As you narrow down your list of which schools you would like to attend, it is advisable to visit the campuses of the business schools on the top of your list. This can not only help you identify which schools would be the best fit, but it can also have a positive impact on your application. Many schools keep track of who came for a campus visit and your presence will demonstrate serious interest in the school.
The best times to visit are when school is in session. That's when you will get the most accurate picture of campus life and the school might be better prepared to accommodate campus visits during the academic year than during school breaks or the summer session.
Some admission committees make themselves available to meet with prospective students to answer questions. If that is is the case with the school you are visiting, be sure to take advantage of the admission committee's accessibility. If that is not the case don't force it, because negative interactions with professors and admissions staff can also find their way into your file. Use the visit as an opportunity to get all your questions answered, but do your research first and try not to ask all the questions that can be easily answered online. One example of information that is worth looking into is job placement statistics for the most recent graduates. Avoid knocking on the door of the school's placement office for that information as they are devoting full-time efforts toward current students.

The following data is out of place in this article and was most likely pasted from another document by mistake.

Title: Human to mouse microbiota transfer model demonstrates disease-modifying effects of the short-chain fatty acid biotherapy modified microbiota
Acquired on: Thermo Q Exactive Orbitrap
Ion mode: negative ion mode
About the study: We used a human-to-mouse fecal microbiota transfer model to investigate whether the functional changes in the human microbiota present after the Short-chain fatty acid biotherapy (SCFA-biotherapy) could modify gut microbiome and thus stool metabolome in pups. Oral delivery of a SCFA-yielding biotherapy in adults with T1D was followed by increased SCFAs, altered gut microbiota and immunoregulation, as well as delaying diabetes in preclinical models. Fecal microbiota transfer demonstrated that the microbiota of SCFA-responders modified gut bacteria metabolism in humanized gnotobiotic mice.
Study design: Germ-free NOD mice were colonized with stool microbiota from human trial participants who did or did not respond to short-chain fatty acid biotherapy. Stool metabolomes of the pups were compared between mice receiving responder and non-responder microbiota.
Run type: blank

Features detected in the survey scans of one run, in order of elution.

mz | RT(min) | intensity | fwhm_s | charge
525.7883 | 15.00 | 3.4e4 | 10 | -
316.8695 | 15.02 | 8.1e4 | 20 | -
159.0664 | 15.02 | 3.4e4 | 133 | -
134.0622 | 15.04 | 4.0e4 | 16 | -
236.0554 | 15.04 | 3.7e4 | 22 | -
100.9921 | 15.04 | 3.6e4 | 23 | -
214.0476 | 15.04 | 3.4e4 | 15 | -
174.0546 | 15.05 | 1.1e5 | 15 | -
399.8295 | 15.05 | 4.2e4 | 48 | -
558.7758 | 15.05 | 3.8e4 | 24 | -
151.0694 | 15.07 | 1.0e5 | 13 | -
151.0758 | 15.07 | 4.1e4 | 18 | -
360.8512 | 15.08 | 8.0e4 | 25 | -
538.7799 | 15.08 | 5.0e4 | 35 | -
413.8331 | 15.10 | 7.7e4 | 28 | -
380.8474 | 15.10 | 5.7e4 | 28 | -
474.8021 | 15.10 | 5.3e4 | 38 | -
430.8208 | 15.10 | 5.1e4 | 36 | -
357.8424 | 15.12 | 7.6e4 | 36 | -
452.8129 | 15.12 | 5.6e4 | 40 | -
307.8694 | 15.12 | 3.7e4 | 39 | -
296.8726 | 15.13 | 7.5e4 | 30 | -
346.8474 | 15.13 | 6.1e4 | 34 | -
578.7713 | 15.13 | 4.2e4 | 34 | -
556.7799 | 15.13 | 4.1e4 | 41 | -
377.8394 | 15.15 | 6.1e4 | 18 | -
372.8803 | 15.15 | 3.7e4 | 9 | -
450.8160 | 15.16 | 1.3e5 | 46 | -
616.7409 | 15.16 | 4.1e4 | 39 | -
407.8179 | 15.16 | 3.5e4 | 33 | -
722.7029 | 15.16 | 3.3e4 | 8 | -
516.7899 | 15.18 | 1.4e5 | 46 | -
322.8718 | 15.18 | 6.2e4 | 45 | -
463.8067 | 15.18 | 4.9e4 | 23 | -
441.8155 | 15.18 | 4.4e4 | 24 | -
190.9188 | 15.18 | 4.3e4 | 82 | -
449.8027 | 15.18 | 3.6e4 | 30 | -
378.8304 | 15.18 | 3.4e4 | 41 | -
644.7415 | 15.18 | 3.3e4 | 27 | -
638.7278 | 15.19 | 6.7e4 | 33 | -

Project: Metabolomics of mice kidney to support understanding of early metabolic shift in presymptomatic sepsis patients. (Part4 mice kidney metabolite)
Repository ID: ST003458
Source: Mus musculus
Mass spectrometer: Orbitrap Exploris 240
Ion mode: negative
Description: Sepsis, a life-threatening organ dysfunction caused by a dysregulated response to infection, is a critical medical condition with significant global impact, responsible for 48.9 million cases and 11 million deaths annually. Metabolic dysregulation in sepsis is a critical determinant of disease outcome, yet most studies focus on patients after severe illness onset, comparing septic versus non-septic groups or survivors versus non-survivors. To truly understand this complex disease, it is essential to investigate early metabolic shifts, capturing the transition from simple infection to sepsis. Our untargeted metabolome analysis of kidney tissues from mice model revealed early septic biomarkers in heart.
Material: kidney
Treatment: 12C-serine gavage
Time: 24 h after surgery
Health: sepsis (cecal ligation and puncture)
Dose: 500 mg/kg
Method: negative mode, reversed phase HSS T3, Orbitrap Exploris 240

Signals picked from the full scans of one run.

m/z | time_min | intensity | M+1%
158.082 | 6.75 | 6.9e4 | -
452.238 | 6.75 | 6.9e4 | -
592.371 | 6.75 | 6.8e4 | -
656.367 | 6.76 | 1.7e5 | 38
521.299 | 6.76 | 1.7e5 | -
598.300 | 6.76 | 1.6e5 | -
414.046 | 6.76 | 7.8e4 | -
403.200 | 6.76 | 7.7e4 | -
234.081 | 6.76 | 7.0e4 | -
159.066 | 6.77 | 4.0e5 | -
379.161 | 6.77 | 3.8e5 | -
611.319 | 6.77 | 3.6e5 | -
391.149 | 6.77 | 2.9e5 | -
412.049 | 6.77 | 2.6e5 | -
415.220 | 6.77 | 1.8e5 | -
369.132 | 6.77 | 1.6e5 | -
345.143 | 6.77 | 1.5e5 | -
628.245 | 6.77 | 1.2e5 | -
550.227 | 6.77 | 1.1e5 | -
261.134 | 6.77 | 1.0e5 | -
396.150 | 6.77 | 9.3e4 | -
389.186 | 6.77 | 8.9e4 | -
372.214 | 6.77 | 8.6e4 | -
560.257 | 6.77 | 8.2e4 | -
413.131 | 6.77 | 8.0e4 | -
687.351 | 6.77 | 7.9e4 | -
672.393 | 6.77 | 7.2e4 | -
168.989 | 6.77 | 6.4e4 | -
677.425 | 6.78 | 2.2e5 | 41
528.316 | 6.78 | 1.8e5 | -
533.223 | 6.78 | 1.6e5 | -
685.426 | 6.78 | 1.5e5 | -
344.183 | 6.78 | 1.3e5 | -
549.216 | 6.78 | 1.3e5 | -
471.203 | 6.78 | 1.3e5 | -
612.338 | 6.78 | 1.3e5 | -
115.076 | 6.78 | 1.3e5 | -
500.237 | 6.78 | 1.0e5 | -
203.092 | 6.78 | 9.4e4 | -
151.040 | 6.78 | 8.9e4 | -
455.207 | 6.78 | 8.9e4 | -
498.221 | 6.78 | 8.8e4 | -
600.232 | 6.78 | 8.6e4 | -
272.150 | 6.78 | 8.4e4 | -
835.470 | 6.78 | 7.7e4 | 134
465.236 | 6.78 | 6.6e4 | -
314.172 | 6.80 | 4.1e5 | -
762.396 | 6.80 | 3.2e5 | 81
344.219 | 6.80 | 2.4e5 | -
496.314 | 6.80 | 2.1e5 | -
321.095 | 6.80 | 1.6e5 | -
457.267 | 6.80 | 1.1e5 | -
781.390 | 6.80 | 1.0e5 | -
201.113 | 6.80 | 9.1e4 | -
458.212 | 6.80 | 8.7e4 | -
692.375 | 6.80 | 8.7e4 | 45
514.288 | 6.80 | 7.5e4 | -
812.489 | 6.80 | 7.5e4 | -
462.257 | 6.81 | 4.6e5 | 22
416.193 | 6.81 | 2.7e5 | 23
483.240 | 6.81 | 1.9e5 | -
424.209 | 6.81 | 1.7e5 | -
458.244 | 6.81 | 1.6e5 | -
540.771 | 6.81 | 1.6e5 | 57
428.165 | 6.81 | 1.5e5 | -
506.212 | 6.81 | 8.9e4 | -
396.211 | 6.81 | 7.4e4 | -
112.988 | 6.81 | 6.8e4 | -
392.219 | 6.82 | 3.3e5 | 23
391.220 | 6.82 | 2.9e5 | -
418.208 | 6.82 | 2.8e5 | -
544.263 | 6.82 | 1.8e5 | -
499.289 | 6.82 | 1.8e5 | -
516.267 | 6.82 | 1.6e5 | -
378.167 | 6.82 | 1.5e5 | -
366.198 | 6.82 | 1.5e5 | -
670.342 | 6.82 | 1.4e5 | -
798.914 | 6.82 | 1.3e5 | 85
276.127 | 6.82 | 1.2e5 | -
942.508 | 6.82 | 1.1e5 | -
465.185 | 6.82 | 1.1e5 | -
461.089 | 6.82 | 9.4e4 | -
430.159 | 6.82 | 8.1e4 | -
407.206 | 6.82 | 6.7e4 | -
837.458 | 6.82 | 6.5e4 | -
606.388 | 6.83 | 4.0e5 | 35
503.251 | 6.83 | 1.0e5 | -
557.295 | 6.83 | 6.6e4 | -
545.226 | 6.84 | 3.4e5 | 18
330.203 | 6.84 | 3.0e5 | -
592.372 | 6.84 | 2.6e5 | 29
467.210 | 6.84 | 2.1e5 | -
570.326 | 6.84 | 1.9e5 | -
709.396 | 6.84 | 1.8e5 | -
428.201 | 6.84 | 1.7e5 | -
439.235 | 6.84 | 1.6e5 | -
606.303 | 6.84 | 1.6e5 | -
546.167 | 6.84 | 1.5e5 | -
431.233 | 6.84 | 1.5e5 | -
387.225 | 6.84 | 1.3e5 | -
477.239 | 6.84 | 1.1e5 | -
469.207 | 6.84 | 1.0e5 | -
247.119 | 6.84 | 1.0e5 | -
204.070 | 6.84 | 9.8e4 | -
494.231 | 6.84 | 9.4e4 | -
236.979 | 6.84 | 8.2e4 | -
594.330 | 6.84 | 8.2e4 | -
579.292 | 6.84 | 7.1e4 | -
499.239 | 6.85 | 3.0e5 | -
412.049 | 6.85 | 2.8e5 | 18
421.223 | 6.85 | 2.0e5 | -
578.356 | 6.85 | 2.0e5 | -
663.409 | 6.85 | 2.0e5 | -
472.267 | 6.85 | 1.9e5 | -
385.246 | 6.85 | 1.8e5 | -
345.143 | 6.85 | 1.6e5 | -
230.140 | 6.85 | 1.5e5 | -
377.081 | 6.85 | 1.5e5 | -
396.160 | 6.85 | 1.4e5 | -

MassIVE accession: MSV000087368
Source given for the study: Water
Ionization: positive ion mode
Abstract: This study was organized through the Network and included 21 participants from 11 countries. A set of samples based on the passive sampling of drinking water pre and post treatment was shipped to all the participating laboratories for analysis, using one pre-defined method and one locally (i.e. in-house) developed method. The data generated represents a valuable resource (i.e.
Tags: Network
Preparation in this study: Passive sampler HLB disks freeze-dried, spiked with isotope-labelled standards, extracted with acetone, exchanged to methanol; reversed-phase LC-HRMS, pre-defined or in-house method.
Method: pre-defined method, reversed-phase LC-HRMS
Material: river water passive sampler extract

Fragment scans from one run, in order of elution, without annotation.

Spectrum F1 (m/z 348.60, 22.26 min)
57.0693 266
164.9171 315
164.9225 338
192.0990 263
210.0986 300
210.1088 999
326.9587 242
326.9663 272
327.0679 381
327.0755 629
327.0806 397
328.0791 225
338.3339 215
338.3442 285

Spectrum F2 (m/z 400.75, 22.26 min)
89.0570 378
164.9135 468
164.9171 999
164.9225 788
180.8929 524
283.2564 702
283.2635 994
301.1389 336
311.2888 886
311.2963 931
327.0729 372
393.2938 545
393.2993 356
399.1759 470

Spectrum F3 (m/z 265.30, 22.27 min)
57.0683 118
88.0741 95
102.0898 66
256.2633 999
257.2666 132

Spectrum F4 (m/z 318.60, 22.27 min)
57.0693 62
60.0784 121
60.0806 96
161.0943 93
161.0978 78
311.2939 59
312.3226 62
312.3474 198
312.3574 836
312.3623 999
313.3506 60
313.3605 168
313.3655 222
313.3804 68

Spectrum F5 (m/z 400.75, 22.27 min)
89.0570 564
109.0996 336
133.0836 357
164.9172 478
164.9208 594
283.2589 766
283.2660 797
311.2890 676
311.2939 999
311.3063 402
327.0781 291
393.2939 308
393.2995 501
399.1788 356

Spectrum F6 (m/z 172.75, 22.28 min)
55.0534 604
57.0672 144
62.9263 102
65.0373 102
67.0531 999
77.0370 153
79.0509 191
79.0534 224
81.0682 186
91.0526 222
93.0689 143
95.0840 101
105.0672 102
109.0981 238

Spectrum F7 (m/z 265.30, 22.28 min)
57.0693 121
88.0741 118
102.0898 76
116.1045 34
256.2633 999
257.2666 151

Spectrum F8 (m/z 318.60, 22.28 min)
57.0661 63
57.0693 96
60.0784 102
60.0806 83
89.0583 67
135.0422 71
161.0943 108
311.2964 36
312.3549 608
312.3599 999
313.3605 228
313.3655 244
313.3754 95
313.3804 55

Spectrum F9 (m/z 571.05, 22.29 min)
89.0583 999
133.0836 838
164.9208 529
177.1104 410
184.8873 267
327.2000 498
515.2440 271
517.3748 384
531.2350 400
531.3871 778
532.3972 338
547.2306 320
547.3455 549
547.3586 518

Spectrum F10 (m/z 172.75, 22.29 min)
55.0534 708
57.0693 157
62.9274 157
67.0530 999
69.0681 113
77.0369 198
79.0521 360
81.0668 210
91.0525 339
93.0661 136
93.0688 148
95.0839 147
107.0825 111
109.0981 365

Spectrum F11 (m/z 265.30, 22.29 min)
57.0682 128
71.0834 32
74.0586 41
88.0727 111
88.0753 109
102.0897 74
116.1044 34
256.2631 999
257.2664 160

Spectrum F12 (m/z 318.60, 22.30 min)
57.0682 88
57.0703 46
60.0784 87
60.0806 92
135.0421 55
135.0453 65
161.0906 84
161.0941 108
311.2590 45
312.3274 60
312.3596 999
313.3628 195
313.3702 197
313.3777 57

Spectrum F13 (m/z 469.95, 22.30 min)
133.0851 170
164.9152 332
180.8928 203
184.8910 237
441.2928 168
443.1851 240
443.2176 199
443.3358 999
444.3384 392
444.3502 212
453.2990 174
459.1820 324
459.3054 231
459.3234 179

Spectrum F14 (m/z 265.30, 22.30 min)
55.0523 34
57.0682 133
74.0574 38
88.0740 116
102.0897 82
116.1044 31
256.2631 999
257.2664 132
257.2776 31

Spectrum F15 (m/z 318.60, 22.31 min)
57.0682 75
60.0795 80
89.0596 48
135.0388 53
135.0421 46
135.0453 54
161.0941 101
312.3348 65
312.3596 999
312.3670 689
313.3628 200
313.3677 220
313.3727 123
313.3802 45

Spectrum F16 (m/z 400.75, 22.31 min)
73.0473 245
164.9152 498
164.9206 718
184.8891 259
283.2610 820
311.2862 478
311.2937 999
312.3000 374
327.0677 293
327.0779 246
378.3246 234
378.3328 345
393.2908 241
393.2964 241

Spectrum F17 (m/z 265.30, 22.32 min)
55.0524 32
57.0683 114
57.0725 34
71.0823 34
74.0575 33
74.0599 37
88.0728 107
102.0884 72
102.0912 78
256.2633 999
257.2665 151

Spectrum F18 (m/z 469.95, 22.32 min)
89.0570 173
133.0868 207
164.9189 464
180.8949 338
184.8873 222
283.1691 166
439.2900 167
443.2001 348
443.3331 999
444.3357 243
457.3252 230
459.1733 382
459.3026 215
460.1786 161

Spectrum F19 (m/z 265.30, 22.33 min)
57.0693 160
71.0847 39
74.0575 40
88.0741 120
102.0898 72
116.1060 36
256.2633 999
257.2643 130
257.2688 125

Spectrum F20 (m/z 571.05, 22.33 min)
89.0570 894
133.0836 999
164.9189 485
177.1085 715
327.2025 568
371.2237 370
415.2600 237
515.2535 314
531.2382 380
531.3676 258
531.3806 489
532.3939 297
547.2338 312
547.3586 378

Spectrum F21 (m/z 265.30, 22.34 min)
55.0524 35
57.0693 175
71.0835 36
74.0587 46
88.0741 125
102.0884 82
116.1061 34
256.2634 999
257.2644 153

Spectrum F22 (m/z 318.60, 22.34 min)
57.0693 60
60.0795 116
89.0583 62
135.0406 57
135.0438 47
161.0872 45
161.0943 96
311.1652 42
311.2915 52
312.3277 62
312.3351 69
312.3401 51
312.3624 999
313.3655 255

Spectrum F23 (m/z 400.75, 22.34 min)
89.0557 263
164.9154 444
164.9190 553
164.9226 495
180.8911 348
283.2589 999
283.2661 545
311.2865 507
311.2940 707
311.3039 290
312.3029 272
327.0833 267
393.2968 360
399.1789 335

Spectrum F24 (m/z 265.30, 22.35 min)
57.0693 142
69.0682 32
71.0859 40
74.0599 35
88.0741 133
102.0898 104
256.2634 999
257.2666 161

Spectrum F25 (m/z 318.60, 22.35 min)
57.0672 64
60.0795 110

Often as part of the campus visit prospective students are paired with a current student or invited to sit in on a class. If you have a special interest or a specific situation, you might ask to be paired with someone who shares your interest or could address it. Try to ask questions of your student guide that would draw out their opinions, rather than yes-no questions. How would they describe campus life? How would they characterize the competitiveness of the school? How accessible are the professors?
If sitting in on a class is part of the visit that is great to observe first hand the course instruction. Don't ask questions during class, but if you have the opportunity after the lecture you may thank the professor for letting you observe and ask a question then. In general, don't try to think up random questions just to say something, but if you have a genuine curiosity about something, asking a question after class may give you a better sense of how accessible and approachable the professors are.
Be sure to take notes throughout your visit. Your impressions of the school, and details that you remember may be useful to you during the application process as your write your personal statement essay or answer questions about why you are interested in the school.